• Quality of presentations vary from marvellous and eyeopening to YOU HAVE ROBBED ME OF 45 MINUTES OF MY LIFE AND MADE ME LOSE FAITH IN HUMANITY. Unless the presenters are well known, I should always find someone who can vouch for the presenter beforehand, or at least talk to the presenter to find out what I can expect. In the choice between an interesting presentation and an interesting presenter, prefer the latter.
  • If I don’t manage to do the above, I should make sure to find a seat where I can sneak out of the room without looking rude.
  • Considering that the lack of equal opportunities for men and women is a far greater problem than my having 45 minutes ripped from my day, I’m forced to make the observation that I have grown slightly numb to male chauvinism. I don’t like that.

Links to others’ summaries:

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12 Responses

  1. Hey,

    what went wrong when you tried to install Redcar? Email me and I’ll see if we can get you sorted.


  2. 2


    Interesting stats about the women attending RubyConf. I see that Sarah Allen and Sarah Mei are giving FREE Ruby on Rails programming workshops for Women and their friends through

    The sessions are aimed at introducing more women to programming and apparently are working really well.

    Things are looking up and I certainly hope that she can help to break the male programmer stereotype.


  3. 3

    “Ever since I read about ticgit in Scott Chacon’s Git Internals I have wanted to do something with git besides source code control but I always thought I’d need to learn 100 git plumbing commands. ”

    I was fortunate enough to attend Scott’s Git Ninja Training at rubycon2010 – learned some new tricks. Guy is an amazing speaker and gets his points across in a fun and entertaining way.

  4. 4

    Re: “RubyConf India had 28 female attendees out of 400 total; Scottish Ruby Conference had slightly less, I think. I wonder what we can do as a community to raise that percentage. I wonder what we can do as a society. I wonder what I can do.” I am curious to know where this huge concern on the sparseness of the female attendee population stems from :-)

  5. 5

    @Sarah: I dare say your guess is the same as mine. I, for one, would hate it too if there were too few women in my industry.

    But I think the reason why there were very few female attendees in conferences is that (and this is a sad reality), while there are more of them in the industry, the people who take care of their kids when they leave home for their everyday jobs are unwilling to watch the kids so that mommy can go to a conference.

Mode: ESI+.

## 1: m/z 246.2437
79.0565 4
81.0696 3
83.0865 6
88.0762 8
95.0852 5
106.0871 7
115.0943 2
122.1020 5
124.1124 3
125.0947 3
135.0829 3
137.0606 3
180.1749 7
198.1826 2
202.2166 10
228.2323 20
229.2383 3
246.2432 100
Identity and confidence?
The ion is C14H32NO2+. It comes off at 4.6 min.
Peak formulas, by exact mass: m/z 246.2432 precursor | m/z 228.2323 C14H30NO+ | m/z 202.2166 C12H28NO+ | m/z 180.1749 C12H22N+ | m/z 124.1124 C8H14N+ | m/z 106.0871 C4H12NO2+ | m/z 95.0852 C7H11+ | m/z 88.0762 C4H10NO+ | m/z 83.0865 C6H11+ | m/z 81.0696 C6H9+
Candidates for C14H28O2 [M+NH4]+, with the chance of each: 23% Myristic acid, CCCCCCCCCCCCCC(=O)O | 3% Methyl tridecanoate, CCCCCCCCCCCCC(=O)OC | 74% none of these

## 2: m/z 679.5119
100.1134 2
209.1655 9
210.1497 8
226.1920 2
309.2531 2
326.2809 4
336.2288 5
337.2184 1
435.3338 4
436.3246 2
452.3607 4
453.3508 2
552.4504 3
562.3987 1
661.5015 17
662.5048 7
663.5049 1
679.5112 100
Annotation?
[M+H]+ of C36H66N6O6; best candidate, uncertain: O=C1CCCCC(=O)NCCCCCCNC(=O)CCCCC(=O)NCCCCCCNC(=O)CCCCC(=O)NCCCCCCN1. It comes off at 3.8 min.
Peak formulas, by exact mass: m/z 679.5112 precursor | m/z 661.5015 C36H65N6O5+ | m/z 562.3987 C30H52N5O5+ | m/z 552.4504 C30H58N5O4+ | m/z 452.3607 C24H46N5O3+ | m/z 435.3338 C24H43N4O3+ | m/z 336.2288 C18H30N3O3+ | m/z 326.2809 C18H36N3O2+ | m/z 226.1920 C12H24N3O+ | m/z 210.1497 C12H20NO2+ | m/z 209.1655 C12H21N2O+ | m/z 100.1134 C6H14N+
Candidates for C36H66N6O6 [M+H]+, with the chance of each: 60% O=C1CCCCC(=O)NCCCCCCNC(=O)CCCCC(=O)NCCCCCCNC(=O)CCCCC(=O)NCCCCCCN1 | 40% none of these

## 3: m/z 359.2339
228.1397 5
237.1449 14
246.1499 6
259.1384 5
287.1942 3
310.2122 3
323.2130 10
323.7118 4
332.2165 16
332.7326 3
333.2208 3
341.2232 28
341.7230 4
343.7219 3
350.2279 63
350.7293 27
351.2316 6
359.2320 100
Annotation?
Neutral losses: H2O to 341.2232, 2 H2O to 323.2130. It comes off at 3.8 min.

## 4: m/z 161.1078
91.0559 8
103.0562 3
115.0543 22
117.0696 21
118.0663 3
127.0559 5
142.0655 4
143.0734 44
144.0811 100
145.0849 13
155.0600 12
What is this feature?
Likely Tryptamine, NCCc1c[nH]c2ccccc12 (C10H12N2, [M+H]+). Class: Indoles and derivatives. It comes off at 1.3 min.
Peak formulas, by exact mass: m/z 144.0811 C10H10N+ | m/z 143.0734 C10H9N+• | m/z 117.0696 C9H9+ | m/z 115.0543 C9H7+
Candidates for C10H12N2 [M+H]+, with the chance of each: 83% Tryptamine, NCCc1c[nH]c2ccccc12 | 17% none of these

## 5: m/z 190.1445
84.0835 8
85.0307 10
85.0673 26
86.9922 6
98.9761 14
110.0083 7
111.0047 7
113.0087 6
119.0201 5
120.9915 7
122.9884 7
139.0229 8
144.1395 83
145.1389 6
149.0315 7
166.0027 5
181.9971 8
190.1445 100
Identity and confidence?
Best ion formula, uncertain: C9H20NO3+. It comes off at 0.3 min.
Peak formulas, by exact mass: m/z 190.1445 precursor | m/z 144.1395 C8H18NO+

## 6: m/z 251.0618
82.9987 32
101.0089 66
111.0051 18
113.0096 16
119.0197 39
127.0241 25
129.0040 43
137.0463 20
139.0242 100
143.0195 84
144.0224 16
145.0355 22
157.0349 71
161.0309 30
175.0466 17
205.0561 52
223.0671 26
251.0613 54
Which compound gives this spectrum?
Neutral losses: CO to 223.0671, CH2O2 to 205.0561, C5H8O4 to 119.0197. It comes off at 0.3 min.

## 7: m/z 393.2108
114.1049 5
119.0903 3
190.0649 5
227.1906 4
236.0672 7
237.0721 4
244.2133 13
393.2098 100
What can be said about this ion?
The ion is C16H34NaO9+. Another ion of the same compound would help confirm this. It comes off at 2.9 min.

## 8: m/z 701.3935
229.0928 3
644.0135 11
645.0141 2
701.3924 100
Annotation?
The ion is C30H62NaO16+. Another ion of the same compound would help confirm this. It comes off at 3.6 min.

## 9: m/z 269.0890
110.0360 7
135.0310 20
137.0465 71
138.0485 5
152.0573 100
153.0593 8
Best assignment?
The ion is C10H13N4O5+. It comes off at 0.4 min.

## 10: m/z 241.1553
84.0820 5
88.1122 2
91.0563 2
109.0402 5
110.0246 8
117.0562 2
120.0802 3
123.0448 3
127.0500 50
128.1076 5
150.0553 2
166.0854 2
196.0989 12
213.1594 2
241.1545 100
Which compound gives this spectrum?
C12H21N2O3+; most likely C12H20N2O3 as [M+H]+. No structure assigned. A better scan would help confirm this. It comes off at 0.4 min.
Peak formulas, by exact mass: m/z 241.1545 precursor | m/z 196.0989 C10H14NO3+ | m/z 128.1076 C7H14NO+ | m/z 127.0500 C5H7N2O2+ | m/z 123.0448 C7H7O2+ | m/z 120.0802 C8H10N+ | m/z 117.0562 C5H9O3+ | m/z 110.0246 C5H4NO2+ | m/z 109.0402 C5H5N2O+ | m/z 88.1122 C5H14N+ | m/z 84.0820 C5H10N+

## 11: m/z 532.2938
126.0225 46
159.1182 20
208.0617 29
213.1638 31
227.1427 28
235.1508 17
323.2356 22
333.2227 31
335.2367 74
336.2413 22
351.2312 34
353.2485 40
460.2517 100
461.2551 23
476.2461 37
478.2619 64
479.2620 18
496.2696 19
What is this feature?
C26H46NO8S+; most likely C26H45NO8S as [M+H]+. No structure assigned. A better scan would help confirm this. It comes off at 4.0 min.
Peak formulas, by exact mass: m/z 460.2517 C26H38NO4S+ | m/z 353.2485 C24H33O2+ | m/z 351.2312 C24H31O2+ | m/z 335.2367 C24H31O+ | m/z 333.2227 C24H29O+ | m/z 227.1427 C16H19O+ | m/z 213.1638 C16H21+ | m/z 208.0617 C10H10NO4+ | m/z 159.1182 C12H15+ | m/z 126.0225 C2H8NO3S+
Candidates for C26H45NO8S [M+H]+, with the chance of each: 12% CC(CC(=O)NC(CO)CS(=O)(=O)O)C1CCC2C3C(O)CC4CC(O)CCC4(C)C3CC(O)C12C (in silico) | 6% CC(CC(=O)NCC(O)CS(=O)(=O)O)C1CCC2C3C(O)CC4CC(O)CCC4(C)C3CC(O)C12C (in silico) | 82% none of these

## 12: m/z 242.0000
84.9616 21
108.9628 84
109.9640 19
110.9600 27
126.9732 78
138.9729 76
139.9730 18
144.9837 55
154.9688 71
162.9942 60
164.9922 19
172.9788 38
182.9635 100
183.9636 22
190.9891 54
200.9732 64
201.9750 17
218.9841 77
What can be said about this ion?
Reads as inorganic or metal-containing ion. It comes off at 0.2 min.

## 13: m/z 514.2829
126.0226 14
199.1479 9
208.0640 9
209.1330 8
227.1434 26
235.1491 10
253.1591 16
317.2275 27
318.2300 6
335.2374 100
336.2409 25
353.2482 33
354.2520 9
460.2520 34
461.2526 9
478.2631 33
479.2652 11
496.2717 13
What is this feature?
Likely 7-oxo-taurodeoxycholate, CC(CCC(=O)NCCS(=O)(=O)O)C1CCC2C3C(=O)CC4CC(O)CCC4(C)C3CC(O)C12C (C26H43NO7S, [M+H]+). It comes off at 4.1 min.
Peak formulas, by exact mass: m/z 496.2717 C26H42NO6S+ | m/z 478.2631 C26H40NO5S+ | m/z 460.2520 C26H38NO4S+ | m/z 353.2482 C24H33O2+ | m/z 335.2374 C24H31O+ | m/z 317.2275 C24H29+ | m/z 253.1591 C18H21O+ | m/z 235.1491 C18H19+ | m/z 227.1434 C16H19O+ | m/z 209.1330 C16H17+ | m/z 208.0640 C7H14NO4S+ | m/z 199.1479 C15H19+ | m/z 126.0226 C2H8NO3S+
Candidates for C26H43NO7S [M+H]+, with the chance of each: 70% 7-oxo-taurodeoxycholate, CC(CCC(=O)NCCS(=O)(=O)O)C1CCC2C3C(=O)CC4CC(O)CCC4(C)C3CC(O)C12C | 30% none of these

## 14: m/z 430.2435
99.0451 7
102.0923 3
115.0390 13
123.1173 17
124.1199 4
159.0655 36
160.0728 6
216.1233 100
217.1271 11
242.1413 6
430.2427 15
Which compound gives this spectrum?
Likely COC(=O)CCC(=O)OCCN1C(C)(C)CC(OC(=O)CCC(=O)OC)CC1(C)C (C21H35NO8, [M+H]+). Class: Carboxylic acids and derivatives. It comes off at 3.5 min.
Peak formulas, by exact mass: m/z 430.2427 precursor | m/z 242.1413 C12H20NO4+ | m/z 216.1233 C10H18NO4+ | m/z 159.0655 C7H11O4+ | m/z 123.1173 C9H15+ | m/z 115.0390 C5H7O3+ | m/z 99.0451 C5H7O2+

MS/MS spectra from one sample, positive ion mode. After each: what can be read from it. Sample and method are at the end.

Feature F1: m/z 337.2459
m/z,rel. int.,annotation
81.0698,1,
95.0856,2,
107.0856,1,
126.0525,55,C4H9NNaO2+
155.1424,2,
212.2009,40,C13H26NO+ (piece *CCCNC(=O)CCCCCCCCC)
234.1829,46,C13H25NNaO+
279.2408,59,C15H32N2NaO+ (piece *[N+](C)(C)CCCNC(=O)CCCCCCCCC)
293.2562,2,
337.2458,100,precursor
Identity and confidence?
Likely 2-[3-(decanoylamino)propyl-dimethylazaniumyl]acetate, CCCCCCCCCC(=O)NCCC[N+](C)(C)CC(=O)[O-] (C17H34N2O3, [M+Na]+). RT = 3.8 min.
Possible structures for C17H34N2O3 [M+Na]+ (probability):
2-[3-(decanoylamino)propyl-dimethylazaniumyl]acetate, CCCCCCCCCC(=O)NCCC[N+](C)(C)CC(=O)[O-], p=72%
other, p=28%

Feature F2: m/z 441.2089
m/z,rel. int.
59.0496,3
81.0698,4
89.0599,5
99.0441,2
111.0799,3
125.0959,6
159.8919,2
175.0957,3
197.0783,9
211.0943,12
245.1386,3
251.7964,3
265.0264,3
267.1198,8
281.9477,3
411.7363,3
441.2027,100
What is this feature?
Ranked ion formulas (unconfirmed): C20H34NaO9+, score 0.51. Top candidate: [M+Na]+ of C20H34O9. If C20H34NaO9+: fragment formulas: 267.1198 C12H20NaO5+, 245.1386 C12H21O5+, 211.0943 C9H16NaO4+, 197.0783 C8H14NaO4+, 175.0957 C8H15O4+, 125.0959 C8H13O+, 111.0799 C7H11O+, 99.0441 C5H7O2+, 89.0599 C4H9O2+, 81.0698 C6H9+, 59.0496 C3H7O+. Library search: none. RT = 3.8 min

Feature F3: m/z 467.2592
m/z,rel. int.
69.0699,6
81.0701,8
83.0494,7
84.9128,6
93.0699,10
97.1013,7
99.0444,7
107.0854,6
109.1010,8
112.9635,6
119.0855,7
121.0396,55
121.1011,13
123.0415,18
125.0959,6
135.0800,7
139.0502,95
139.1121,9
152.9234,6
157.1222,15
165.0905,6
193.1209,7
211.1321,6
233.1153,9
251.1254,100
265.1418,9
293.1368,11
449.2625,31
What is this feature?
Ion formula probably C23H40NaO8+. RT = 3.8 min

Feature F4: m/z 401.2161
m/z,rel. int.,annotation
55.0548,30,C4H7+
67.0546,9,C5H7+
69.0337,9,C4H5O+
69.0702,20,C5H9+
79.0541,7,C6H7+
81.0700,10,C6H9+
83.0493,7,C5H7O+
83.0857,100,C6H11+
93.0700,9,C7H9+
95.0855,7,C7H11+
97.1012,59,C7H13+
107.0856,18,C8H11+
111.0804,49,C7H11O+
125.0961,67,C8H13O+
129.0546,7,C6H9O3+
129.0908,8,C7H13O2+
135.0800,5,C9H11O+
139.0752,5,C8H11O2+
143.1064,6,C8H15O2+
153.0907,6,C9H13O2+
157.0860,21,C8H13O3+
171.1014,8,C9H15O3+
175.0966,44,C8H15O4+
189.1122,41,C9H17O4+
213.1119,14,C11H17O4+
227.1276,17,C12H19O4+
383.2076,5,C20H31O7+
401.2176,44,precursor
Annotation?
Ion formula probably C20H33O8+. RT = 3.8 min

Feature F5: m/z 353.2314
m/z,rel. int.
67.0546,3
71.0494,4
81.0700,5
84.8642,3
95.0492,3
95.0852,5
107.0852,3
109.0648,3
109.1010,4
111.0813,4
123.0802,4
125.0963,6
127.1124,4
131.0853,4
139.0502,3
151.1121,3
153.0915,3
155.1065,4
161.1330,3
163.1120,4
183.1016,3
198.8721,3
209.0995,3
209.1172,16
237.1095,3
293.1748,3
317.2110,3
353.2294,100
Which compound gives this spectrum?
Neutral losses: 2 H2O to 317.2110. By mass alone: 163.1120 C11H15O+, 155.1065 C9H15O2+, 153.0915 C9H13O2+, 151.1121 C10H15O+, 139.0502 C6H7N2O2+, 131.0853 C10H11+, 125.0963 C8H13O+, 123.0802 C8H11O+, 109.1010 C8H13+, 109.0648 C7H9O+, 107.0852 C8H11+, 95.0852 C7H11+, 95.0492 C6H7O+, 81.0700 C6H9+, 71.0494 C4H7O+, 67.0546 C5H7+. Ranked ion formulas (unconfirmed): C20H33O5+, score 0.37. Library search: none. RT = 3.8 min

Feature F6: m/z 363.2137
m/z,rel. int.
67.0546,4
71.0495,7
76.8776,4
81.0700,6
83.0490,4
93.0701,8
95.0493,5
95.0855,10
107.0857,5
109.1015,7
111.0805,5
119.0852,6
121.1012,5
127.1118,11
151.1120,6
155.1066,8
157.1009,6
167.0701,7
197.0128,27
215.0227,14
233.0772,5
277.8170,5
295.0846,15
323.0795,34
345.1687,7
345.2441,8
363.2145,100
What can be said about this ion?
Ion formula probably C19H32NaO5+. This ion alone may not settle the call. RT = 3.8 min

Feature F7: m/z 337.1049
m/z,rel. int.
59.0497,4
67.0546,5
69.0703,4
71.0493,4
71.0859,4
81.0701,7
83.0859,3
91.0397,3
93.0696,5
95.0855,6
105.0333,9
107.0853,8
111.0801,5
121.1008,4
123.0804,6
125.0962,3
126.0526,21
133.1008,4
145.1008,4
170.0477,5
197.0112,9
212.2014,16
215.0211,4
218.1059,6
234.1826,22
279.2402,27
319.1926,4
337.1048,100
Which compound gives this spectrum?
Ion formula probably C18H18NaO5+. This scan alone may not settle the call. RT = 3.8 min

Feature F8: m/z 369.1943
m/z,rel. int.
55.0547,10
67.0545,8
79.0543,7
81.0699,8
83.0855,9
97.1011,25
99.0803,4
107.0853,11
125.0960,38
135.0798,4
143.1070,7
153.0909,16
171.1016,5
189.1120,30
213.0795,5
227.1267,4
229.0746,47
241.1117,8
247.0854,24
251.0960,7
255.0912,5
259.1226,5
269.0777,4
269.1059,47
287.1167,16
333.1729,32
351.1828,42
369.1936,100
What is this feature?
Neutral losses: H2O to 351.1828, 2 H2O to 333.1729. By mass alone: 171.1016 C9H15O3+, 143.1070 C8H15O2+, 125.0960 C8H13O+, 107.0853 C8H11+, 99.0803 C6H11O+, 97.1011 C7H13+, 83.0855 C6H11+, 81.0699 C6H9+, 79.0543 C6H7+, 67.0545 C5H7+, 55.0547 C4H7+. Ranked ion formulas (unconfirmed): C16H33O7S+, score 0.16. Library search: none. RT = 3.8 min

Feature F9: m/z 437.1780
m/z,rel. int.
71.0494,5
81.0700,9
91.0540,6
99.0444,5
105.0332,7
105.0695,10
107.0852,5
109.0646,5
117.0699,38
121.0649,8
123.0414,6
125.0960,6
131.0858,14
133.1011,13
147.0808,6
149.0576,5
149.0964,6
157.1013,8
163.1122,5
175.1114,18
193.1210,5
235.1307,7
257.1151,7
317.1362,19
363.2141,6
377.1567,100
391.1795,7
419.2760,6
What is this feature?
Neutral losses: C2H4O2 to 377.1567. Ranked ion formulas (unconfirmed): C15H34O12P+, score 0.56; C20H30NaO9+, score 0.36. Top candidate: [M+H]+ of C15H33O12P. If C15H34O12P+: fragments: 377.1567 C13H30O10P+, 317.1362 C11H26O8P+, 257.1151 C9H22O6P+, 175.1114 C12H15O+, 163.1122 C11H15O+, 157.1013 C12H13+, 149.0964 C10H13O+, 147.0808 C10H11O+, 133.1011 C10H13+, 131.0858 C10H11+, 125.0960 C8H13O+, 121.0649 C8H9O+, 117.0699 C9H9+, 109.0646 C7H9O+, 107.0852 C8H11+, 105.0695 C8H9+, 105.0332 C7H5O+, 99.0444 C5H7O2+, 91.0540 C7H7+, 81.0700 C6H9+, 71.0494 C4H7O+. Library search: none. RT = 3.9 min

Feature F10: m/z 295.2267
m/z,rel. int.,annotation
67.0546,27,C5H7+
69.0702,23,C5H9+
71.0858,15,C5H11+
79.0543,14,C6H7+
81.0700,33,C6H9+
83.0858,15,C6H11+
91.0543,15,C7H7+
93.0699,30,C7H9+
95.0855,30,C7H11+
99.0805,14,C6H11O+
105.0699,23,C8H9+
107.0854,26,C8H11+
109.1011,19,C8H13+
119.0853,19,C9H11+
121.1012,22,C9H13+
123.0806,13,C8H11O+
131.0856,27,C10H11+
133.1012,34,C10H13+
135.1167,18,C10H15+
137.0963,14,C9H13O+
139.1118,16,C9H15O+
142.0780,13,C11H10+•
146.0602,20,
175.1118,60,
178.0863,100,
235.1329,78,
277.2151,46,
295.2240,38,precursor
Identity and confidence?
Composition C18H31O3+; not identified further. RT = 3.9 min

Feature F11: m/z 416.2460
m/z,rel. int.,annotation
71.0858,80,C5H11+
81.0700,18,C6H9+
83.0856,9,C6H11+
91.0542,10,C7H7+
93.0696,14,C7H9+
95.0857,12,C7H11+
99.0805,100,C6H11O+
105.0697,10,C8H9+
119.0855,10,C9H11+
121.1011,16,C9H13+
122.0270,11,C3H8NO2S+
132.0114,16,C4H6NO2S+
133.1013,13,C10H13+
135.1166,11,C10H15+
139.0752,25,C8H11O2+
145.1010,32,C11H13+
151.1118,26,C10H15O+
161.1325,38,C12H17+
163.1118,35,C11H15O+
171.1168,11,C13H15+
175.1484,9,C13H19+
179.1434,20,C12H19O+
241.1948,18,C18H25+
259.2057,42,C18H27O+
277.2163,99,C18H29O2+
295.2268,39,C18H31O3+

6. 6

    Interesting comments about last years conference David. I found your post when looking for information on the 2011 conference that took place last week…did you attend?

    I had to smile when I saw the other comments here about the lack of female attendees, because one of this year’s talks was in fact “Where are all the women?” by Erin O’brien :)

  7. 7

    I wonder, if the proportion of female attendees at the Scottish Ruby Conference, actually reflects the proportion of women who are engaged in Ruby On Rails programming? I doubt it.

    It is probably more a reflection of the percentage of programmers who are in a position of power at their employer to enable them to get off to a conference and, as Andy says, the fact that some women might find it difficult to go to a conference when they might not be other find someone else to take over their child-care role.

    Perhaps conference organisers should give more consideration to delivering their conferences are more female friendly mode like Web conferencing?

  8. 8

    Interesting take on the conference.

    That’s a great tip about how tog et round data problems when overseas, by taking another phone and getting a local sim. Definitely going to try that, as got hammered on data charges last time I was overseas.

  9. 9

    Do you have any statistics from the most recent conference on the west coast? I would be very interested to see if the numbers have come up in favor of women…would be nice to see more of us taking over this industry :)

  10. 10

    The more females in programming at these conferences the better. I think you should begin a group especially for women and co-ordinate conference attendance.

  11. 11
    Ben Stoves 

    Hello, thats a really interesting post. The part about 28 out of 400 women attending the RubyConf caught my attention. The attendance rate seems greater than in other countries.

  12. 12
    Sean Cavanaugh 

    Sandra, (Comment #7)

    You said, “Perhaps conference organisers should give more consideration to delivering their conferences are more female friendly mode like Web conferencing?”

    Perhaps some women find it hard to attend due to child care, but isn’t that a little assumptive. To assume that child care is a major issue assumes that most of these women have children.

    Two points:

    1. Would web conferencing not also be beneficial for men? They would have less travel expenses and far less time away from their families if they have them.

    2. Isn’t a huge point of conferences to interact with others. I think a huge part of the learning process is being around a collective body of individuals all focused on the same goal. This not only allows for the building of ideas, but the forming of business relationships.